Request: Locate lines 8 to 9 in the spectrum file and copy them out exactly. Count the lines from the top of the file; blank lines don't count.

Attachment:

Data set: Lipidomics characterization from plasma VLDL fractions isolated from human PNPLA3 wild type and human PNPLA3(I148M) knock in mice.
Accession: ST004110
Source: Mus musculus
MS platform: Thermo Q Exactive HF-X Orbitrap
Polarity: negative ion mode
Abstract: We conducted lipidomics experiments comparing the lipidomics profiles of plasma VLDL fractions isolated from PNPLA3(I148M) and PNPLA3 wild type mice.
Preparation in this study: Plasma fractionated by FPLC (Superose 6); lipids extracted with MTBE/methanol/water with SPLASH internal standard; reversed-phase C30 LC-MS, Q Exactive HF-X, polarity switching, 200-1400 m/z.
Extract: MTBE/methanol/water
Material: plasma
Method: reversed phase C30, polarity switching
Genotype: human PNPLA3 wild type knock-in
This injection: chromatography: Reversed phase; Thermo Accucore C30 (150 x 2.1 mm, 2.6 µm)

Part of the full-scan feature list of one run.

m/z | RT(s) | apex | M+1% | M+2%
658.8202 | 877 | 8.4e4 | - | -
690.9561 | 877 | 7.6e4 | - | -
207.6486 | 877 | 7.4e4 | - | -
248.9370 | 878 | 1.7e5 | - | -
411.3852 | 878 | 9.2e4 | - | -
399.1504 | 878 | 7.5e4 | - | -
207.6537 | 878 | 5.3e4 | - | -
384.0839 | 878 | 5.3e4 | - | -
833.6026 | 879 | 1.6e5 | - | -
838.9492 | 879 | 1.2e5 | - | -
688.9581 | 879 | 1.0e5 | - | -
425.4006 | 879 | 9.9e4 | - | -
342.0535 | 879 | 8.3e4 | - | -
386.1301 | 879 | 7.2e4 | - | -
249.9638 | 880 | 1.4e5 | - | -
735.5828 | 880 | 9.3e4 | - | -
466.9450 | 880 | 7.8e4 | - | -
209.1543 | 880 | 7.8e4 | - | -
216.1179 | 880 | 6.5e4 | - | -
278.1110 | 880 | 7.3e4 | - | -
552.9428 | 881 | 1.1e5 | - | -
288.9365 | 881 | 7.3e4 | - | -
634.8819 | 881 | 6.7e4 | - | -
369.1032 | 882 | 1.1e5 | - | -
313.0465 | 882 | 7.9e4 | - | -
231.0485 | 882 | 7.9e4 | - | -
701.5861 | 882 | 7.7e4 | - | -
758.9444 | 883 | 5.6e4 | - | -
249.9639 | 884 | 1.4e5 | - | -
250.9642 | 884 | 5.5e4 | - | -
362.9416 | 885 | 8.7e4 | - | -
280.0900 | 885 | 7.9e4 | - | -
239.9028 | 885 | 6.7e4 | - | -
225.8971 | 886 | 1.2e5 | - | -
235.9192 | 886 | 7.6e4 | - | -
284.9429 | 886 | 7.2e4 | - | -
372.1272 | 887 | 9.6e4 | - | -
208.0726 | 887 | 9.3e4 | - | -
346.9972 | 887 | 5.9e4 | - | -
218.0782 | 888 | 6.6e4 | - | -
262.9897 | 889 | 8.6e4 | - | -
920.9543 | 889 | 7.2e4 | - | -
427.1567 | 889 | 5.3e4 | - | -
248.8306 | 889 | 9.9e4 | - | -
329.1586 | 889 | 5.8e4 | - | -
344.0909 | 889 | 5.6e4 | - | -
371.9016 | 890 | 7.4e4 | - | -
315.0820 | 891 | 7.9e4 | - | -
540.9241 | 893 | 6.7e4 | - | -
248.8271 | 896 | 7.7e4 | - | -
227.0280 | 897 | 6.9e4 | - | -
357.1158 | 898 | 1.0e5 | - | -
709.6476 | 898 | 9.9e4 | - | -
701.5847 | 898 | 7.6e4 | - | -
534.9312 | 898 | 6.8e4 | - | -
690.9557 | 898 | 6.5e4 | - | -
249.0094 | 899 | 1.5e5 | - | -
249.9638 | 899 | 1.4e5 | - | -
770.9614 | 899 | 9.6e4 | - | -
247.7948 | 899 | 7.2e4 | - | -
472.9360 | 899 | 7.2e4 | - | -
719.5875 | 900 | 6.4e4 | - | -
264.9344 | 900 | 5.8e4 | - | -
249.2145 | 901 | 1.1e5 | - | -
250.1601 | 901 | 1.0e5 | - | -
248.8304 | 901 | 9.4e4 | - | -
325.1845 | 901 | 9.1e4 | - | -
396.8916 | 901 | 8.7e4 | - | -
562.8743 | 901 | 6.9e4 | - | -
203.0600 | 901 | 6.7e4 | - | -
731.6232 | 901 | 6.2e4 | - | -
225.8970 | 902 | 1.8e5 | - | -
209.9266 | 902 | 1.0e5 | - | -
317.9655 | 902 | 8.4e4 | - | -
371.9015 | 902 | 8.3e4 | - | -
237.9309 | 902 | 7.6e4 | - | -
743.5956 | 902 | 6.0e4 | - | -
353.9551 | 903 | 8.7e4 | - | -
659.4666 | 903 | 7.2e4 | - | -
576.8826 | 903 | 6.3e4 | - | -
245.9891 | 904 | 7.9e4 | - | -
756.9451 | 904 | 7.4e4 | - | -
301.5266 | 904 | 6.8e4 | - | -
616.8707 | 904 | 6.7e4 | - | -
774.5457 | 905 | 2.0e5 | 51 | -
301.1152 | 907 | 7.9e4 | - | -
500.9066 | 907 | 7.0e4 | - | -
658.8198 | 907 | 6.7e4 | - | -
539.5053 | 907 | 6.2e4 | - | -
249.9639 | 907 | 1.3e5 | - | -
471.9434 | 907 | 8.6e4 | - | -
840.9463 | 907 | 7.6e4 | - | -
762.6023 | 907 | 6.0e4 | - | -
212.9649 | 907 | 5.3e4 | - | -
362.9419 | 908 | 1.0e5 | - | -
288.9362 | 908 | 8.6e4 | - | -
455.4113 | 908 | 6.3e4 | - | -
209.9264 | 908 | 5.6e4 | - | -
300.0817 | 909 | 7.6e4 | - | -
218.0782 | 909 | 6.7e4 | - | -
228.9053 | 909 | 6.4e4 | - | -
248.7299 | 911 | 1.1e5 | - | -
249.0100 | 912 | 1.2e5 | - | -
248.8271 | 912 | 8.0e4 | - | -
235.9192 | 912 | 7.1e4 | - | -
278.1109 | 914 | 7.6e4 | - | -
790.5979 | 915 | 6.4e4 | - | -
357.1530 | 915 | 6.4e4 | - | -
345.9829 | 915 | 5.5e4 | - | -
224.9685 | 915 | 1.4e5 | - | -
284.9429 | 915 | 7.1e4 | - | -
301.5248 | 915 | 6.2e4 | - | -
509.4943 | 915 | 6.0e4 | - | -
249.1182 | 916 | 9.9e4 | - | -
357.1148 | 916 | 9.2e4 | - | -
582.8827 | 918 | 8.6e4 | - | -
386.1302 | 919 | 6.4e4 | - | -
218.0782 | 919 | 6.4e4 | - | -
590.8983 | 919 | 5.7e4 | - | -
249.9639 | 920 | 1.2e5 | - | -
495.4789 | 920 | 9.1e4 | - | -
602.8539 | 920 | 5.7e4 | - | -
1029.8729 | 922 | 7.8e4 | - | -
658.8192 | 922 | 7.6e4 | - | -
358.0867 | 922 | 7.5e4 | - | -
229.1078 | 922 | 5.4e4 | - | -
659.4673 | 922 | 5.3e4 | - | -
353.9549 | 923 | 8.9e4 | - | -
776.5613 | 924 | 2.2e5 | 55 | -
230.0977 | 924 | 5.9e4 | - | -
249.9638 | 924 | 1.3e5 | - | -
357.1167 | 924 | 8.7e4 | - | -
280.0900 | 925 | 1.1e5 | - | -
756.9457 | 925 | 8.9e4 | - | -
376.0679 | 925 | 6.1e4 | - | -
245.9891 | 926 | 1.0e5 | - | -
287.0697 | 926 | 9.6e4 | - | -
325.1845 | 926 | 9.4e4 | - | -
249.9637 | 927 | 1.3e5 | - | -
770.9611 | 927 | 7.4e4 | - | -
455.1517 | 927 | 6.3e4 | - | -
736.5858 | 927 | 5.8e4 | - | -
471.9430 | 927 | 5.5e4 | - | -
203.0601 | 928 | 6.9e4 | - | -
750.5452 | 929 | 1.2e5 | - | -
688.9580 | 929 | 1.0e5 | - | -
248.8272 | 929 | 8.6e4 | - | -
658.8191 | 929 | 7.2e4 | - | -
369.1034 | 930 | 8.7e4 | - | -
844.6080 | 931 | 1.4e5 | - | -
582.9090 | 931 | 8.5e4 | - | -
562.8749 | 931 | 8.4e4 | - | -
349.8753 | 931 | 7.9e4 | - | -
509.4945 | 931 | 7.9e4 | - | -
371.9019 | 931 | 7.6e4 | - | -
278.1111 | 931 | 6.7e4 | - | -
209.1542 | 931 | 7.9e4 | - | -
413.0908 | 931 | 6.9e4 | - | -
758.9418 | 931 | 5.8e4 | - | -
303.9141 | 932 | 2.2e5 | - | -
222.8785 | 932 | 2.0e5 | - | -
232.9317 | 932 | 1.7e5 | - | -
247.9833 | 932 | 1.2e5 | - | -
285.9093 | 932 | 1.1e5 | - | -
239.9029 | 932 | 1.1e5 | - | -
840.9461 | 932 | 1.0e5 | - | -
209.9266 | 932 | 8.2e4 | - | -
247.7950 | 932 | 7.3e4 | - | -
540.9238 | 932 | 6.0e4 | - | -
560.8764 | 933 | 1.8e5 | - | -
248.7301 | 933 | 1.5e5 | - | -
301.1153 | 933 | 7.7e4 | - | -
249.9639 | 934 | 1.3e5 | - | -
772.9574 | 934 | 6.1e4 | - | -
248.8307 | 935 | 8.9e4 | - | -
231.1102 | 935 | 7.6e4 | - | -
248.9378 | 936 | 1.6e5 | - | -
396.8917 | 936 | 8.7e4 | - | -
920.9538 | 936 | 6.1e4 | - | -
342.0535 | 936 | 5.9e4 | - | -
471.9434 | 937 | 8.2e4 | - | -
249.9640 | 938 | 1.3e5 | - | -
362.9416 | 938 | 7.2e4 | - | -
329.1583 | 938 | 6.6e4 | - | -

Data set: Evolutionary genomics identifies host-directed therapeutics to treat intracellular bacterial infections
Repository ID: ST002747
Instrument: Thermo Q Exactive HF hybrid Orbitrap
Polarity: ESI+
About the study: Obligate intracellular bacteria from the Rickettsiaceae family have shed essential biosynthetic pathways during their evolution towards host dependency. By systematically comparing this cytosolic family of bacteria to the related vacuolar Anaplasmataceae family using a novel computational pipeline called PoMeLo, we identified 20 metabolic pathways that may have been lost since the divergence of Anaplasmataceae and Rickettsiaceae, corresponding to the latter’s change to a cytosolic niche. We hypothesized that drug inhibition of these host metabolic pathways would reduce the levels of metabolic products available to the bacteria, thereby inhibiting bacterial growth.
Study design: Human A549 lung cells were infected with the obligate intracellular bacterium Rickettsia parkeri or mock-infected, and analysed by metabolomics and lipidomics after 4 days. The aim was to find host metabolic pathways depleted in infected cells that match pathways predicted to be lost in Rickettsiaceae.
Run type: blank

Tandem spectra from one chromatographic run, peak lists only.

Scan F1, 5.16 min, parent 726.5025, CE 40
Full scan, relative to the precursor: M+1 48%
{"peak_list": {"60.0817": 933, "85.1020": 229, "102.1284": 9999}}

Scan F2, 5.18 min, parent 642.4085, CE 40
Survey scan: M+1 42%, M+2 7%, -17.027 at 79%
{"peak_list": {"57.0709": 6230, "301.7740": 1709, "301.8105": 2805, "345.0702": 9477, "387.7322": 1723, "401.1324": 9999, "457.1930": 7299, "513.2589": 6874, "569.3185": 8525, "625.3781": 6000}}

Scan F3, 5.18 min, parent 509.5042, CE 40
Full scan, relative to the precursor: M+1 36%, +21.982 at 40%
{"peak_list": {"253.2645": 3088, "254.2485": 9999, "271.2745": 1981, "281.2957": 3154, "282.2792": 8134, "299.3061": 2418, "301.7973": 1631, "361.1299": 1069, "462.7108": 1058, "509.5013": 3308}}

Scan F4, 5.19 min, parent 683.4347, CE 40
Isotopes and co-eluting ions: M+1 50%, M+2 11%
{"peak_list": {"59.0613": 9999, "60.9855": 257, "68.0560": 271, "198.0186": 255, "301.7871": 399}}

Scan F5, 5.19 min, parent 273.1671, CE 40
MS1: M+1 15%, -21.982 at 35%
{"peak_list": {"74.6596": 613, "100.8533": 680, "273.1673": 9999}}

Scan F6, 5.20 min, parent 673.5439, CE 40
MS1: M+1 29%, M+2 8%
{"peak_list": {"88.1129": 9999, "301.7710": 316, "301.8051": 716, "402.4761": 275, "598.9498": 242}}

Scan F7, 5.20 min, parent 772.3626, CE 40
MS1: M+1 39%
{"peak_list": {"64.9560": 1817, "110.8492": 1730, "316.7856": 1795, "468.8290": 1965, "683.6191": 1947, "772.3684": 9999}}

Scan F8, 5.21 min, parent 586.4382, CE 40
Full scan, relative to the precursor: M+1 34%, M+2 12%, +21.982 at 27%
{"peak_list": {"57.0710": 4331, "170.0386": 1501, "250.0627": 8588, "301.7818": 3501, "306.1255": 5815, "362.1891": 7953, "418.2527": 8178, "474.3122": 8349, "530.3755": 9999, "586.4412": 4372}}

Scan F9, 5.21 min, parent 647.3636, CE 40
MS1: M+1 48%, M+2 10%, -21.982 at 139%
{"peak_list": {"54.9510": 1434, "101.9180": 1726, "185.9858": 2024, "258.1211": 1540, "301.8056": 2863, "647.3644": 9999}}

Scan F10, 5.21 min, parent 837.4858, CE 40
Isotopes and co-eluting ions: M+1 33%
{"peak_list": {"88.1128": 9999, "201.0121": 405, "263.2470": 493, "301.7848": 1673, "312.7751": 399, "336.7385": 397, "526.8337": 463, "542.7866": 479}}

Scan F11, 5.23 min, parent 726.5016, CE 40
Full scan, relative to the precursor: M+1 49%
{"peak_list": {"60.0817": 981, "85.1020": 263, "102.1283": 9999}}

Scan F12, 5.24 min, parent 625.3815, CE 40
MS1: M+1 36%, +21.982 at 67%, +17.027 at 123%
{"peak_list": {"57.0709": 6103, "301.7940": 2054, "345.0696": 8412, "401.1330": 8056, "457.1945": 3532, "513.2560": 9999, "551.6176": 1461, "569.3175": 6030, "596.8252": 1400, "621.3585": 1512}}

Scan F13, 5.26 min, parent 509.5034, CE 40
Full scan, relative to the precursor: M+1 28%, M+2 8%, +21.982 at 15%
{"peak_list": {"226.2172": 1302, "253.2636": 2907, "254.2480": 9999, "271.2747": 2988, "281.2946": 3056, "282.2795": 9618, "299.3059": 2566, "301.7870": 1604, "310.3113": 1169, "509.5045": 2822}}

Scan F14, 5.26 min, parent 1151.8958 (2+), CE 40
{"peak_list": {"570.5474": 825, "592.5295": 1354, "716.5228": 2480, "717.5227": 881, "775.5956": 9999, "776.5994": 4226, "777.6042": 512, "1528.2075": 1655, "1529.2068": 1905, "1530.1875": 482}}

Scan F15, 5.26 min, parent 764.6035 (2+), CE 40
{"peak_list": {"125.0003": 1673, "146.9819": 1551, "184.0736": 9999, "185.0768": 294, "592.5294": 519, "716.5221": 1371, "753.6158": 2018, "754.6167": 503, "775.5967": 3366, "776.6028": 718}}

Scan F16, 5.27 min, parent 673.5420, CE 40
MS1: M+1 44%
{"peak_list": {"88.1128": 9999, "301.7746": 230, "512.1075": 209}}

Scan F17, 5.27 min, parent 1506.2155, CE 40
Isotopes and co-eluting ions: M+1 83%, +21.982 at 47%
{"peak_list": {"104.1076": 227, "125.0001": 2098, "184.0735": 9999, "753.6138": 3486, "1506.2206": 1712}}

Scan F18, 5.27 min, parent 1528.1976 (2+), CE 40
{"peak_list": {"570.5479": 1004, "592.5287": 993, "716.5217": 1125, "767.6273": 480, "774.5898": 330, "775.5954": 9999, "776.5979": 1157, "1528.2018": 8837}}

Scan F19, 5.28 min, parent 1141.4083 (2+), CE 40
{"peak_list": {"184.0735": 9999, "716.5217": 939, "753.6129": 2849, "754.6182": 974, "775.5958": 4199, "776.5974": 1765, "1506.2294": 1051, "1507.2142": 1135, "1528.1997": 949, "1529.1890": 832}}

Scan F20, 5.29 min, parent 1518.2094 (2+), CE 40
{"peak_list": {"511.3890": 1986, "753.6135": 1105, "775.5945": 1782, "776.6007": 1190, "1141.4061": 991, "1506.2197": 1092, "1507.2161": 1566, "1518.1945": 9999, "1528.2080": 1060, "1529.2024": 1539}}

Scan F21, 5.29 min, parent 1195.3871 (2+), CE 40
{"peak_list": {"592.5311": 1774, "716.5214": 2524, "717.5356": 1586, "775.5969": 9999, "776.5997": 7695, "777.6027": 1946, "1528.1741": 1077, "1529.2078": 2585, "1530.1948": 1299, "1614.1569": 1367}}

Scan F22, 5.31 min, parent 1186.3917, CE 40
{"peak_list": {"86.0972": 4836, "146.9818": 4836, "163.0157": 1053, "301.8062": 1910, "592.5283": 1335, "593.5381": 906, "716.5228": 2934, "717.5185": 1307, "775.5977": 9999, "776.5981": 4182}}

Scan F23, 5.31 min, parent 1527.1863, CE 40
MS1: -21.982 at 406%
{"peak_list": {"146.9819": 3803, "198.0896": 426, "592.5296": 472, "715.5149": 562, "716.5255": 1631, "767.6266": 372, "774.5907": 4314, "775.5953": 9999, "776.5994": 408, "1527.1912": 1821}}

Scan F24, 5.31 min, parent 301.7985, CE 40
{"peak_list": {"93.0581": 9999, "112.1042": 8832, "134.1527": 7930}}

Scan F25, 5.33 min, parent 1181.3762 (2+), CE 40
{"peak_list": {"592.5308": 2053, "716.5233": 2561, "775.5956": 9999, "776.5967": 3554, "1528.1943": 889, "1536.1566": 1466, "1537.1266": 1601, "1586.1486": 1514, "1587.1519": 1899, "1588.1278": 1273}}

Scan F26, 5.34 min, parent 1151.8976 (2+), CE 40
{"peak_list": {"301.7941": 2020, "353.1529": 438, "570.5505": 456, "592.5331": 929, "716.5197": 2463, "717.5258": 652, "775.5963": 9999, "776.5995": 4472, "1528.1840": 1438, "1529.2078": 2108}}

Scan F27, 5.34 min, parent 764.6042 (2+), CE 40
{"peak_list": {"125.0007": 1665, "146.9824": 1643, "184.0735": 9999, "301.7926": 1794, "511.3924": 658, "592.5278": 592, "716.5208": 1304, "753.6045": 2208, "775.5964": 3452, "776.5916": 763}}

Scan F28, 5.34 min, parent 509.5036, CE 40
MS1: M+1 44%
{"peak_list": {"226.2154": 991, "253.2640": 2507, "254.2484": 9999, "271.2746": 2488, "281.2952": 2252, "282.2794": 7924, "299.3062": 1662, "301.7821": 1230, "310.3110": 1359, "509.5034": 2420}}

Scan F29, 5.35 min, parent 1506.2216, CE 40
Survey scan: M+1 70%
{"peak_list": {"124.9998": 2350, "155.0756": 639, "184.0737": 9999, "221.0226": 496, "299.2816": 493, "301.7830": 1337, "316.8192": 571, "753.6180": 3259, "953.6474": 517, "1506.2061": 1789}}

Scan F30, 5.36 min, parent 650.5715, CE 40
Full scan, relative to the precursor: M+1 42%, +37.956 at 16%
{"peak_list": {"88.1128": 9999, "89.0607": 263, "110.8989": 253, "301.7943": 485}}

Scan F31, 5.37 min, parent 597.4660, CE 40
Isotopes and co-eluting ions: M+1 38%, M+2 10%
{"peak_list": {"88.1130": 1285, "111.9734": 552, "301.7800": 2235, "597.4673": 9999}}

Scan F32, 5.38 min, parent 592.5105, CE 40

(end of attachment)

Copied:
Extract: MTBE/methanol/water
Material: plasma